Michigan has more than 11,000 inland lakes, more than 36,000 miles of streams and 116 lighthouses and navigational lights.

The Upper Michigan Copper Country is the largest commercial deposit of native copper in the world. Detroit is known as the car capital of the world. Alpena is the home of the world's largest cement plant. Rogers City boasts the world's largest limestone quarry. Elsie is the home of the world's largest registered Holstein dairy herd. Michigan is first in the United States production of peat and magnesium compounds and second in gypsum and iron ore. Colon is home to the world's largest manufacture of magic supplies. Grand Rapids is home to the 24-foot Leonardo da Vinci horse, called Il Gavallo, it is the largest equestrian bronze sculpture in the Western Hemisphere.

Sources:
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Why are there more birds at the feeders in the summer?

I know you told me that birds don’t depend on my feeder to survive, but I was just wondering why I see the birds visit my feeder more often in the summer than the winter. To me it would seem winter would be the hardest time to find food naturally. ~ Linden, Michigan

Year-Round Feeding
Many people enjoy feeding songbirds year-round. Those that do may have noticed birds seem to frequent feeders more at certain times of the year. In fact, the most crucial time in the life of many birds may be in the early spring when seeds that occur naturally are scarcer. Unfortunately this is when a lot of people stop feeding.

I think your observation about birds utilizing feeders more in the warmer months is correct. In the spring and summer, birds are very busy. New birds are migrating up to Michigan, choosing territories, mates, and preparing to have young. Females incubating eggs on the nest take advantage of a convenient feeder for a quick bite. Later parents bring young birds to the feeder as a first step into the world. It is fascinating to watch the parents show their young how to pick up the seeds.

Some birds, like the Dark-eyed Juncos and Red-breastedNuthatches leave us in the spring while others like the warblers, orioles and the hummingbirds, are only summer residents in Michigan.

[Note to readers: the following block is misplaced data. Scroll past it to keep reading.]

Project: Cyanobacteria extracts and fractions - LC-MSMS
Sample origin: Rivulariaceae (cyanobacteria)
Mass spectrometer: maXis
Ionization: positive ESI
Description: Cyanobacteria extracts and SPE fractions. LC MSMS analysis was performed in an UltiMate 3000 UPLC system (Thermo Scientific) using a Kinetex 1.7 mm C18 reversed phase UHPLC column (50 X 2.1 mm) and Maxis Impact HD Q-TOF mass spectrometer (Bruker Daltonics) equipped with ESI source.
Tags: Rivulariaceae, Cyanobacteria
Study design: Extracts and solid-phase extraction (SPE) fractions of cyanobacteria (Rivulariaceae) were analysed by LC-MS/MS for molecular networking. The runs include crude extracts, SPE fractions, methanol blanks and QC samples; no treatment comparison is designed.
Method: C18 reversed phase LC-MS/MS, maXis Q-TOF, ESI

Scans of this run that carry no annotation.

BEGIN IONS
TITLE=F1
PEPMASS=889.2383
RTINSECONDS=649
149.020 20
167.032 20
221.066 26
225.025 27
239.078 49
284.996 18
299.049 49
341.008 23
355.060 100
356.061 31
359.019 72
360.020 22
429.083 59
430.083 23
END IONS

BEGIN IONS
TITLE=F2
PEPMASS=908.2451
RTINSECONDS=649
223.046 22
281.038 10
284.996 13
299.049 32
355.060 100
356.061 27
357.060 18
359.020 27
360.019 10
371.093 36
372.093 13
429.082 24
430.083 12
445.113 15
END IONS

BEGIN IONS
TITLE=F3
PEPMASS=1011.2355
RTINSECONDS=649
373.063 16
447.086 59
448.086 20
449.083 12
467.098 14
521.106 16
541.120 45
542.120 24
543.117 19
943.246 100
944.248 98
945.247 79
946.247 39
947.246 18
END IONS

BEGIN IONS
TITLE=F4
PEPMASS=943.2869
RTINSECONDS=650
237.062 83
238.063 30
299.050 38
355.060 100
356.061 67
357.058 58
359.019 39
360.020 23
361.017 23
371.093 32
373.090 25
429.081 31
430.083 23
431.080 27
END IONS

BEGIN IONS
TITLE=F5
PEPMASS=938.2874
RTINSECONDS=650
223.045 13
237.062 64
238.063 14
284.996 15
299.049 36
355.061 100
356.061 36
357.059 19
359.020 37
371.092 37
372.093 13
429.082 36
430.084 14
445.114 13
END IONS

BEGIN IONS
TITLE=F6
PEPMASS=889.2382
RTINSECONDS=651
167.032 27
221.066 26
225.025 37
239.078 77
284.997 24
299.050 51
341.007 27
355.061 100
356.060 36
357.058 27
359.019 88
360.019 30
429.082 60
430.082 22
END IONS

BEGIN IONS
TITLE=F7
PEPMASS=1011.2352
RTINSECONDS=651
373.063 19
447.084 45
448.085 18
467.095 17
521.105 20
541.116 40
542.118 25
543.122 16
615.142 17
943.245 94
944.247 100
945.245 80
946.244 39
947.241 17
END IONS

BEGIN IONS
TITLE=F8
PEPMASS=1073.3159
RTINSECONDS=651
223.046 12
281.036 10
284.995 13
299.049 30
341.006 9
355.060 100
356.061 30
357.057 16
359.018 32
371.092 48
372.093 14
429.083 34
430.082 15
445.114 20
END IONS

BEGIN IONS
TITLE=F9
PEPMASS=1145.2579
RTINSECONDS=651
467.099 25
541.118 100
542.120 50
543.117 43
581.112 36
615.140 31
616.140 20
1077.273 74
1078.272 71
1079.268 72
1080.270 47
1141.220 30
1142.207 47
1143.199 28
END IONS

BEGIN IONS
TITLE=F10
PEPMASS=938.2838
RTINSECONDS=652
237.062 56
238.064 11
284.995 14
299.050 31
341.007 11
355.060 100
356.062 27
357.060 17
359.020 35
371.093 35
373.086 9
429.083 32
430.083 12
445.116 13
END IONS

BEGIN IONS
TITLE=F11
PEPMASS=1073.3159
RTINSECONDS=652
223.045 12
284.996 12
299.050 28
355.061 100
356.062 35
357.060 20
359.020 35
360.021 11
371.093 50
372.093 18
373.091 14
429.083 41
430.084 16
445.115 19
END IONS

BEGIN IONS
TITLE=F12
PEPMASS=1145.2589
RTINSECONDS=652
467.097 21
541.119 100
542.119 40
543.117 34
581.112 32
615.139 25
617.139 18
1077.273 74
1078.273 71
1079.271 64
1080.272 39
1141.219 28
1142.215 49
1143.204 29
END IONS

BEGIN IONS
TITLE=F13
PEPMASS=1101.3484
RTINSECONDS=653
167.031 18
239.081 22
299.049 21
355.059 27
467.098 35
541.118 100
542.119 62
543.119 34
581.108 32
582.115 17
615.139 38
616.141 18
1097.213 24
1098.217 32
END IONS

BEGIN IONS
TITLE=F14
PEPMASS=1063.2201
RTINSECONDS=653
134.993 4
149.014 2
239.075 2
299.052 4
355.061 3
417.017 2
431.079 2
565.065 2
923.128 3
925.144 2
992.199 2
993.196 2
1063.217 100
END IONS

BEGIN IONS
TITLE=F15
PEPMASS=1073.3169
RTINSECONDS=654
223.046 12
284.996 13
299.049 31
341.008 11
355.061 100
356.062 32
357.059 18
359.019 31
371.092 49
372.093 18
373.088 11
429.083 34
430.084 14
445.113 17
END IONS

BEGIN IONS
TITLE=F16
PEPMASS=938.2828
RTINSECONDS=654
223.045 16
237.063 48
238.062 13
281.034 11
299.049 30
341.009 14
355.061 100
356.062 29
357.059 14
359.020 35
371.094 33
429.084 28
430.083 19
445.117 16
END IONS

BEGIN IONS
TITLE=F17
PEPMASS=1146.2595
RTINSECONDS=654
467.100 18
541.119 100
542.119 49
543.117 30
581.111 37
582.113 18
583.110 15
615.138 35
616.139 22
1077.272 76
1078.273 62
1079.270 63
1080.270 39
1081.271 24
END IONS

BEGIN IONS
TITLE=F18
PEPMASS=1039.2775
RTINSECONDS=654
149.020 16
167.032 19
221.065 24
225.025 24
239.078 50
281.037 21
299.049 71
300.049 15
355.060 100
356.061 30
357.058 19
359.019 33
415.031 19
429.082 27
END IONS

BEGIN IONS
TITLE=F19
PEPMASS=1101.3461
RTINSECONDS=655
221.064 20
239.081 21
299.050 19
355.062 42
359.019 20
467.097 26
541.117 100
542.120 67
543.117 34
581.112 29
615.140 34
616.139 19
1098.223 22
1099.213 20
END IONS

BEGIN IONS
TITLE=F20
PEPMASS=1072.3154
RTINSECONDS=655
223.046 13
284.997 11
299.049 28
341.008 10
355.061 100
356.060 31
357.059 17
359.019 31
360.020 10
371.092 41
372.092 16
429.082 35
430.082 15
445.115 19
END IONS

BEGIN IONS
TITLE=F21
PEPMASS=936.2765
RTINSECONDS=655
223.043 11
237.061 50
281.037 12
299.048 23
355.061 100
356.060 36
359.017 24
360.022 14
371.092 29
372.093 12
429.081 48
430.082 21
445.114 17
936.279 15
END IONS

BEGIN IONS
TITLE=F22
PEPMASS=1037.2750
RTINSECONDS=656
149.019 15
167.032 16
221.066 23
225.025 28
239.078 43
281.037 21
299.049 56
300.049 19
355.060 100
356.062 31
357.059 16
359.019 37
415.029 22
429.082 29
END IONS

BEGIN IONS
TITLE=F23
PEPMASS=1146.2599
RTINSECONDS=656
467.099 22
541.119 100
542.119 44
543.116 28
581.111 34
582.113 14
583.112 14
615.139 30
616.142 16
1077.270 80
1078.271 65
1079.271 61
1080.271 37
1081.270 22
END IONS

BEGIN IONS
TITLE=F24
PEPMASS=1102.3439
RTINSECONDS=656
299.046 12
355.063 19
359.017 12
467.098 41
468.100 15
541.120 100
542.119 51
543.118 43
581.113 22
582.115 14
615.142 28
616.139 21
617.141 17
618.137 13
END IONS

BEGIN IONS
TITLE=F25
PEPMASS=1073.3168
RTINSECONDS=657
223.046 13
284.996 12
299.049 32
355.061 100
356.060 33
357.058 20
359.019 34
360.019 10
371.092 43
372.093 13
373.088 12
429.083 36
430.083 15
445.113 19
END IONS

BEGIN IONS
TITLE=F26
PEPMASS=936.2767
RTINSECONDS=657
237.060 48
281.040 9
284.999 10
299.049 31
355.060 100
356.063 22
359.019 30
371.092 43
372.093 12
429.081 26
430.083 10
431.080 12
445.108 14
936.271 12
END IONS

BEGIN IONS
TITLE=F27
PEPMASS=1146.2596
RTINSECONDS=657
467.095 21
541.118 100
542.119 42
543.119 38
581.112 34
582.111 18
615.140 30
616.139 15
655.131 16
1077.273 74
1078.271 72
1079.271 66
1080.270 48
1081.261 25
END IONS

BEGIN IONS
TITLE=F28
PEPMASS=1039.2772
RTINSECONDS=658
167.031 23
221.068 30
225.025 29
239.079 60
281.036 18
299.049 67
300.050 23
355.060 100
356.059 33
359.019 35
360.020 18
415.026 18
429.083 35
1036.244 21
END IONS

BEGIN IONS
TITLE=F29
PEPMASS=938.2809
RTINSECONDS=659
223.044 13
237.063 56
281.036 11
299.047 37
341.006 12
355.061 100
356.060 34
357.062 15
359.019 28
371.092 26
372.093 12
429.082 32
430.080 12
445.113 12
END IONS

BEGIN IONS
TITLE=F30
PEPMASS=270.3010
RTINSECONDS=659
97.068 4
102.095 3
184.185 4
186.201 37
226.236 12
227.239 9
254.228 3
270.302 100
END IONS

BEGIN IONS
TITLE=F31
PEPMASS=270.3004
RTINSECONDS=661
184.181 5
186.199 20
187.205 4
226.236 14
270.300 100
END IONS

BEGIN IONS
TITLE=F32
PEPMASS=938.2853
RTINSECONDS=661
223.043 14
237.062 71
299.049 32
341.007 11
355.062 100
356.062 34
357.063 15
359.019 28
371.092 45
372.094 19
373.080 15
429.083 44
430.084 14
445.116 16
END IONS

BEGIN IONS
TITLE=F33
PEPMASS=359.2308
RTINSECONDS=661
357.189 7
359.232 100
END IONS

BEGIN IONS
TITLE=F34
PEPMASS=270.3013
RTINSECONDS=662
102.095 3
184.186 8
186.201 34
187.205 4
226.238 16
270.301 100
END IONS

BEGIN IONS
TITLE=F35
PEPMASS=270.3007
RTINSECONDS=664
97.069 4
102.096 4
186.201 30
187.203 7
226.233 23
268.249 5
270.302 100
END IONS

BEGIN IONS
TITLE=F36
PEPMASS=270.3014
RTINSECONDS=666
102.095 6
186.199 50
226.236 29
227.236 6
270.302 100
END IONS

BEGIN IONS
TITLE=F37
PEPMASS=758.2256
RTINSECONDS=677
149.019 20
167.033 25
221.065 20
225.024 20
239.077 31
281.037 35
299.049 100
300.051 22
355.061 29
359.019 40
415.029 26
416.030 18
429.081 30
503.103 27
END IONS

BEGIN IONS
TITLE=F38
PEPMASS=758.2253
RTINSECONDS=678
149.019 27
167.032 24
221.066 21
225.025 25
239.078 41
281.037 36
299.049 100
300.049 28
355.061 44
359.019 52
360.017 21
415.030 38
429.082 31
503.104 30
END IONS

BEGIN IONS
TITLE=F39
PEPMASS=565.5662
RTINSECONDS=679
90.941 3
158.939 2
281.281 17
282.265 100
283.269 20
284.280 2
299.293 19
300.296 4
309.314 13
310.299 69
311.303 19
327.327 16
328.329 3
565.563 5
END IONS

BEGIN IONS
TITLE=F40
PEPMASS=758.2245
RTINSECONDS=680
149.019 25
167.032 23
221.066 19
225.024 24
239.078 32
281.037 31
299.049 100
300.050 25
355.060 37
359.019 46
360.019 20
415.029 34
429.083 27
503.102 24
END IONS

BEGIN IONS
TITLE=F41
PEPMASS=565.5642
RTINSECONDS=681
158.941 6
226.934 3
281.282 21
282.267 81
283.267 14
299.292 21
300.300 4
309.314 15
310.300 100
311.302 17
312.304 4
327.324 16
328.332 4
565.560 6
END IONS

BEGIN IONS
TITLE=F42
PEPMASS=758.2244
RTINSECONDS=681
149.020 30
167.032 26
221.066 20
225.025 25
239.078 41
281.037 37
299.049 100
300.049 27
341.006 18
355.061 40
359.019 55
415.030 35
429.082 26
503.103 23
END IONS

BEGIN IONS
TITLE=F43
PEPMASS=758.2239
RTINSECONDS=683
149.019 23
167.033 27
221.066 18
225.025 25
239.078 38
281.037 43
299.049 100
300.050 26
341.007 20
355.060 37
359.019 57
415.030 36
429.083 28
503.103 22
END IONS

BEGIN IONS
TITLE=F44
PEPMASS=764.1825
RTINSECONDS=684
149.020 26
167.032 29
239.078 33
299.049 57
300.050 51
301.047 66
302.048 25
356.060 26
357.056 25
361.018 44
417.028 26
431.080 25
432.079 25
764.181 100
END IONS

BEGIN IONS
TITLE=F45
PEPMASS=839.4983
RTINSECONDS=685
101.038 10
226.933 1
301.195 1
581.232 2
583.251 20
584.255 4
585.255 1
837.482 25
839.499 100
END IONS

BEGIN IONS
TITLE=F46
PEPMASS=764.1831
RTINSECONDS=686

Bird-Feeding Myths
Some people believe that once you start bird feeding, it should be continued. Or that feeding your birds in the summer will make them too lazy, too dependent or keep them from migrating at the appropriate time. All of these old myths have been dispelled by modern research and observation. Bird feeding is a fun and educational hobby. Birds appreciate the food but never become dependent on your feeder unless there is a severe storm that prevents them from foraging.

Backyard bird feeding is an entertaining and educational pastime that can be enjoyed by children and adults. Thank you so much for sharing your observation.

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What seeds do wild birds eat?

Can you give a definitive answer as to what seeds wild birds will and will not eat at my feeder?

When choosing a seed blend to feed wild birds I always make sure sunflower is the first ingredient. I also like seed blends with nuts. Sunflower seed is the favorite of most seed eating birds like cardinals, finches and titmice and the peanuts will attract bug eating birds like chickadees, wrens, jays and woodpeckers.

To make the most of your birdseed budget, choose seeds that attract the birds you want to watch. The following shows the results of U.S. Fish and Wildlife Service studies on food preferences of birds: